Oil and gas industry optimistic in New Zealand

Although New Zealands specific upstream fiscal and regulatory terms are unlikely to change in the near future, the sectors exposure to wider economic p...

Admin
|Sep 19|magazine6 min read

Although New Zealand’s specific upstream fiscal and regulatory terms are unlikely to change in the near future, the sector’s exposure to wider economic policy is a risk, says research and consulting firm GlobalData.

According to the company’s latest report (New Zealand Upstream Fiscal and Regulatory Report), the current fiscal terms of New Zealand’s upstream oil and gas industry will remain attractive, with a government take of around 45 percent. However, the country’s upcoming general election in 2014 could pose risks relating to the upstream sector’s exposure to more general policies, with possible increases in the tax burden.

At present, the only petroleum producing area in New Zealand is the Taranaki Basin, but New Zealand Petroleum and Minerals is hoping to increase interest in exploration through its new system of Block Offers, which could bring positive results to the upstream sector. However, potential tax increases could harm these plans.

The greatest potential change in fiscal terms may lie with the corporate income tax (CIT) rate. Upstream oil and gas companies operating in New Zealand pay the general CIT, rather than a specific petroleum tax, so tax rates are more likely to be affected by broader economic trends.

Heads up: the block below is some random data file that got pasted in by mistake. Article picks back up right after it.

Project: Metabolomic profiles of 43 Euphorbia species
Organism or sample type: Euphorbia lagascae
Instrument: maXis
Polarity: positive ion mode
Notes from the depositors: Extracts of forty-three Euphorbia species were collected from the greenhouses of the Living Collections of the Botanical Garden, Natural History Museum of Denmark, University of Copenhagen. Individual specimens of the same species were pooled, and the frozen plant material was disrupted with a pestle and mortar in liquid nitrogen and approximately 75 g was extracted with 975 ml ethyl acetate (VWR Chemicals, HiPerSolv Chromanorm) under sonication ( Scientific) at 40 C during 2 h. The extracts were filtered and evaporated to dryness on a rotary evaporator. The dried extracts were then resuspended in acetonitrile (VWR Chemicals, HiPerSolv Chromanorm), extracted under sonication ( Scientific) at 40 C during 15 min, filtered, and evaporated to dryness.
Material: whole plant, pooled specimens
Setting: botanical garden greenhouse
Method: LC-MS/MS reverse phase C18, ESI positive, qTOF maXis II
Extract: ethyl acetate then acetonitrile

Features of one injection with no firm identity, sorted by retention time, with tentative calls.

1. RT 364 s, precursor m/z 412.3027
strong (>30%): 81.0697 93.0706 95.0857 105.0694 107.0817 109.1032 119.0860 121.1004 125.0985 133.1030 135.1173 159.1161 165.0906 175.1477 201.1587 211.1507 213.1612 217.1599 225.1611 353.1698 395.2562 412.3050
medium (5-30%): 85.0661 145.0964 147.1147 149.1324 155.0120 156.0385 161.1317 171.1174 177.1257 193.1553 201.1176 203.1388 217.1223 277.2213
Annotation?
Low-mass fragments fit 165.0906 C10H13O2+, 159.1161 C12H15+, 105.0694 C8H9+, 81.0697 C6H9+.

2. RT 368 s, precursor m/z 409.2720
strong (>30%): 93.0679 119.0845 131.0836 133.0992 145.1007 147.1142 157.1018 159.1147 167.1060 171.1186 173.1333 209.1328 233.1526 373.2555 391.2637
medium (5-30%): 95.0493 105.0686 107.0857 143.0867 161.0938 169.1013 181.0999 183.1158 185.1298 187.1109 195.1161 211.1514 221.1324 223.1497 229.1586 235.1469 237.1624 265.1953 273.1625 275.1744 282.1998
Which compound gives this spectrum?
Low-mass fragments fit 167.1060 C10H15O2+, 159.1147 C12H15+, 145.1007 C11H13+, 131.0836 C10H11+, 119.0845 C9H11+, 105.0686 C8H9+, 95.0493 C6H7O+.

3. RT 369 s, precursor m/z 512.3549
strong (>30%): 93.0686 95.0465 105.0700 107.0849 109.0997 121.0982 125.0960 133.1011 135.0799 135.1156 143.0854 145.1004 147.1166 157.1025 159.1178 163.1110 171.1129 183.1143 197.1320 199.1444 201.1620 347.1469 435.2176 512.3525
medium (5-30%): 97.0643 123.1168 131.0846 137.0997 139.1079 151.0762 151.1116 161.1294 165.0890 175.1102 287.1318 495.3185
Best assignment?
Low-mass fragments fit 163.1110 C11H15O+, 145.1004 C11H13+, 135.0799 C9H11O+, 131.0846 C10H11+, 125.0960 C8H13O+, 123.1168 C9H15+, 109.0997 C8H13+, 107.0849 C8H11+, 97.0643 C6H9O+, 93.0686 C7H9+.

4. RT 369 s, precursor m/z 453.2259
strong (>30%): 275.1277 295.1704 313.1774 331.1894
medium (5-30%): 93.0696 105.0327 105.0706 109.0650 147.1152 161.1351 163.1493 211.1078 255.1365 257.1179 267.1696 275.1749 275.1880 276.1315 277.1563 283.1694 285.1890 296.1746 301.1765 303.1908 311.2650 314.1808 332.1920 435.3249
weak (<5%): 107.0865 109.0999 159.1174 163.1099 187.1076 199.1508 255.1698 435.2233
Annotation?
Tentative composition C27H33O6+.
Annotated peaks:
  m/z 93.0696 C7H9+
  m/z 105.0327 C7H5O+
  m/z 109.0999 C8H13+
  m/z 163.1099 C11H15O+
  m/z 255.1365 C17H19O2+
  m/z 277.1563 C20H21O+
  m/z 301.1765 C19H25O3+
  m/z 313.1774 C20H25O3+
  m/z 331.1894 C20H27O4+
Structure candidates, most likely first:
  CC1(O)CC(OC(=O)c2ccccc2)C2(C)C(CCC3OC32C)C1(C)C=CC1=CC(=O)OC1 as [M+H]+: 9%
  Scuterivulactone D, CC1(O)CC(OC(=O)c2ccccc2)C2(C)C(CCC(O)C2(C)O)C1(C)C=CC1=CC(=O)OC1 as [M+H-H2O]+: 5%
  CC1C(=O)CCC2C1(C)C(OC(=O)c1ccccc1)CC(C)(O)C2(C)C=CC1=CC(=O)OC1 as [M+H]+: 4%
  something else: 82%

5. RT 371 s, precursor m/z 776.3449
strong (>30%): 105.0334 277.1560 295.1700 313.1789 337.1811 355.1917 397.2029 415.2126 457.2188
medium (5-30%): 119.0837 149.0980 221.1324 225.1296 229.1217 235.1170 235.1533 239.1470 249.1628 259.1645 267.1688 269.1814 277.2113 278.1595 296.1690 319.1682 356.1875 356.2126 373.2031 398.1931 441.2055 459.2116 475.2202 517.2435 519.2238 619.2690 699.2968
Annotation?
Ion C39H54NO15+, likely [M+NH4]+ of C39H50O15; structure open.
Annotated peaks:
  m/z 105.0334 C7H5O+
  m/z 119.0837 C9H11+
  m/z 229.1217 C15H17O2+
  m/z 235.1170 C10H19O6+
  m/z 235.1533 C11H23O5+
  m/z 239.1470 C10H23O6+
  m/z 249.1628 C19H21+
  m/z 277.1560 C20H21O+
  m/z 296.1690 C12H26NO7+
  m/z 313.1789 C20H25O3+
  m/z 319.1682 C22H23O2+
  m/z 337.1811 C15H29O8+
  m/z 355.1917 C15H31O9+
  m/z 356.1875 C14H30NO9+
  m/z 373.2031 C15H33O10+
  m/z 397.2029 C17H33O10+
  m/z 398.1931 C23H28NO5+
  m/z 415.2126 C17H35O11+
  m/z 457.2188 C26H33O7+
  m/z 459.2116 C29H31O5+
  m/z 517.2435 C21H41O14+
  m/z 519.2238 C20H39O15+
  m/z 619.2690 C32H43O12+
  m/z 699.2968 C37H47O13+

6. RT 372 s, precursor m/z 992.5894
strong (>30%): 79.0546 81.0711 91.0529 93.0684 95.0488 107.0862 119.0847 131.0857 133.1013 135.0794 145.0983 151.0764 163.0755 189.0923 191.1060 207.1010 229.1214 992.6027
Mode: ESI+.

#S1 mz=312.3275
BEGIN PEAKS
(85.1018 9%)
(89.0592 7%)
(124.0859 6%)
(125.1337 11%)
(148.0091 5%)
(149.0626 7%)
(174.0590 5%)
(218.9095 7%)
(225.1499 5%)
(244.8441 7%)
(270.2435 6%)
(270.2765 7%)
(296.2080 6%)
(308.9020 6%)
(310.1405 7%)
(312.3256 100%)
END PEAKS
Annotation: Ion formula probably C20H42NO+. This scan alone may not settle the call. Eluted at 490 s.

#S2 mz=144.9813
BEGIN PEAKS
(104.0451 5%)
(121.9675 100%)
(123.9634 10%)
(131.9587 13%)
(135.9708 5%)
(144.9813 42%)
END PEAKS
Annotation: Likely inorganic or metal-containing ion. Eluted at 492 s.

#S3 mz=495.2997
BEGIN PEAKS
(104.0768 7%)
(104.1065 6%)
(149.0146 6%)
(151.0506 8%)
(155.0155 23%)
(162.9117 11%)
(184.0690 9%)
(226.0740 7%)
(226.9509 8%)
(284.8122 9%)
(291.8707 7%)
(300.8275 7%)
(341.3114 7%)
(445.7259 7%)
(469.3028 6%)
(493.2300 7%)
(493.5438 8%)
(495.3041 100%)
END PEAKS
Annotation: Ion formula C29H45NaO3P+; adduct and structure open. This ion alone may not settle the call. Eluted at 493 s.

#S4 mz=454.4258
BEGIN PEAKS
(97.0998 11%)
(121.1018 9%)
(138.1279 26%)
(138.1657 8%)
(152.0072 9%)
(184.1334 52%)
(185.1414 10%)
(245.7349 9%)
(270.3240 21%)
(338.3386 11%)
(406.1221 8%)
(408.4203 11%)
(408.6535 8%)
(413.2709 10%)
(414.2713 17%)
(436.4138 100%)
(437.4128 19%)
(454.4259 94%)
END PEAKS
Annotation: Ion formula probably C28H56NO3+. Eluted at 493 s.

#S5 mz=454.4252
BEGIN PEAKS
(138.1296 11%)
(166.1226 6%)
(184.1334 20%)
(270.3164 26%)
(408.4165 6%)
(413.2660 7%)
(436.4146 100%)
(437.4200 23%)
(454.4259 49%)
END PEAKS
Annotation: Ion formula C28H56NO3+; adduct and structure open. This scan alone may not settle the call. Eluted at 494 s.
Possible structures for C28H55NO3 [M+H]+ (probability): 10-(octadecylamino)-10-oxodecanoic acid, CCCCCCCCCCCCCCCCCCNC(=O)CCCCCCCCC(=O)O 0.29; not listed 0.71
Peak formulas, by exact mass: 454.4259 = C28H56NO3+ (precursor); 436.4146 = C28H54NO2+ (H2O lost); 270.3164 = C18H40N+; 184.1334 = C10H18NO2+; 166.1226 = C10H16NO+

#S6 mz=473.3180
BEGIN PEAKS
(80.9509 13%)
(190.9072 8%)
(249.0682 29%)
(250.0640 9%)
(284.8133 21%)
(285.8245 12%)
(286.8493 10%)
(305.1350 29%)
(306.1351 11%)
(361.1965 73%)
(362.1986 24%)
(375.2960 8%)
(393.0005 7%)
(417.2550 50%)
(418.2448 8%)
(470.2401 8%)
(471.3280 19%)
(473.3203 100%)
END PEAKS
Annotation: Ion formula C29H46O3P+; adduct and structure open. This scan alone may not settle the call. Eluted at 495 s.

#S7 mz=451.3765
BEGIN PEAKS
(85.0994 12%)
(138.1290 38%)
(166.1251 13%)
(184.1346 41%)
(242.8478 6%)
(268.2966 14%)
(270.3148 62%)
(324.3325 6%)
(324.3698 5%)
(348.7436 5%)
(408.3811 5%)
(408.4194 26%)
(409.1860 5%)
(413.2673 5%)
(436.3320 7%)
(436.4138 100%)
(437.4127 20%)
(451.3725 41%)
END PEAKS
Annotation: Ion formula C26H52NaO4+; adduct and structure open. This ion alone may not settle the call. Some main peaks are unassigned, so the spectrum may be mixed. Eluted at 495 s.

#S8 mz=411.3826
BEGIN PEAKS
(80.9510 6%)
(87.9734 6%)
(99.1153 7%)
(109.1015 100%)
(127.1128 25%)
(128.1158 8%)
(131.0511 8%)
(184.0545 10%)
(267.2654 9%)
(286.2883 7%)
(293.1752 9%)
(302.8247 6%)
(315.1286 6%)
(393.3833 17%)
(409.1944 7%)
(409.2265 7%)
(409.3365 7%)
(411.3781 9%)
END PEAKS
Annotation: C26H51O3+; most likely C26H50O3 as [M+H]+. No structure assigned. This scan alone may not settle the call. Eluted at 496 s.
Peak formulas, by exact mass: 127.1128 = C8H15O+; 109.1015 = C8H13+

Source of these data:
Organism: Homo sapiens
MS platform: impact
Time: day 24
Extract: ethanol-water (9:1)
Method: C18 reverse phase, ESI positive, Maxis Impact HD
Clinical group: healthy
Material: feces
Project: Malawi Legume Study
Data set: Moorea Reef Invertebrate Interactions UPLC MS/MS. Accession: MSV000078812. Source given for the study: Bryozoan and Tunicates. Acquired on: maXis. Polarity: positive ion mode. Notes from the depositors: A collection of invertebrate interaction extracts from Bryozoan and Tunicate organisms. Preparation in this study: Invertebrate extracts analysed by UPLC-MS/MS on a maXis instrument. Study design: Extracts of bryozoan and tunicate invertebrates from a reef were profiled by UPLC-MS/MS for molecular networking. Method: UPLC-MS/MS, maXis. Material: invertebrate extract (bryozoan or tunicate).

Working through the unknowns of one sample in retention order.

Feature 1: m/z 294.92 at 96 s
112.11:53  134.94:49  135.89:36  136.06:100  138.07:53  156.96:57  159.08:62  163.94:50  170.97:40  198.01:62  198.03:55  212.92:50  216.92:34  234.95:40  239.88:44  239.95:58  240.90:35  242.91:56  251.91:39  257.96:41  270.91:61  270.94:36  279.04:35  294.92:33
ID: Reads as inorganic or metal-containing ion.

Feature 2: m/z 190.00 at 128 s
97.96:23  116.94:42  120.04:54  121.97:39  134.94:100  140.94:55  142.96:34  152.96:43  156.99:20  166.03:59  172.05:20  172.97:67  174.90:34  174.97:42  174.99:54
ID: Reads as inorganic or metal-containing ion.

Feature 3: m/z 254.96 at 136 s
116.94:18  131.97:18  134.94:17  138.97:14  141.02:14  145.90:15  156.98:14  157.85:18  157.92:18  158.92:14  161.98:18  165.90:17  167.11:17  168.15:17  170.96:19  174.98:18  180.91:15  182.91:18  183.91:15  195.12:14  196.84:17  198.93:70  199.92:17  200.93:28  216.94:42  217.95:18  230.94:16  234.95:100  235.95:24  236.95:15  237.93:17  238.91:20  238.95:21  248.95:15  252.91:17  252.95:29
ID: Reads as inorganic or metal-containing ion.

Furthermore, while the government is currently embarking on a deficit reduction plan that focuses on lowering government spending, this focus may change depending on the upcoming election result.

“Polling currently indicated that combined, the Labour and Green parties possess a slight lead over the center-right National party, which is currently in power,” says Jonathan Lacouture, GlobalData’s lead upstream analyst for the APAC region. “If a center-left government forms following the next election, deficit-reduction plans would likely be rebalanced to give greater weight to tax increases.

“Based on recent Labour policies, the top rate of personal income and the capital gains tax are likely to represent the most immediate targets for these increases in taxes. However, moves by a new government may possibly be made to retract the decreased CIT implemented by the National party.”

The CIT rate has decreased from 30 percent in 2008 to a current rate of 28 percent. Lacouture says that the Green party may potentially influence policy by pressuring the government into introducing a carbon tax in lieu of the credits-system currently in place.

Source: www.globaldata.com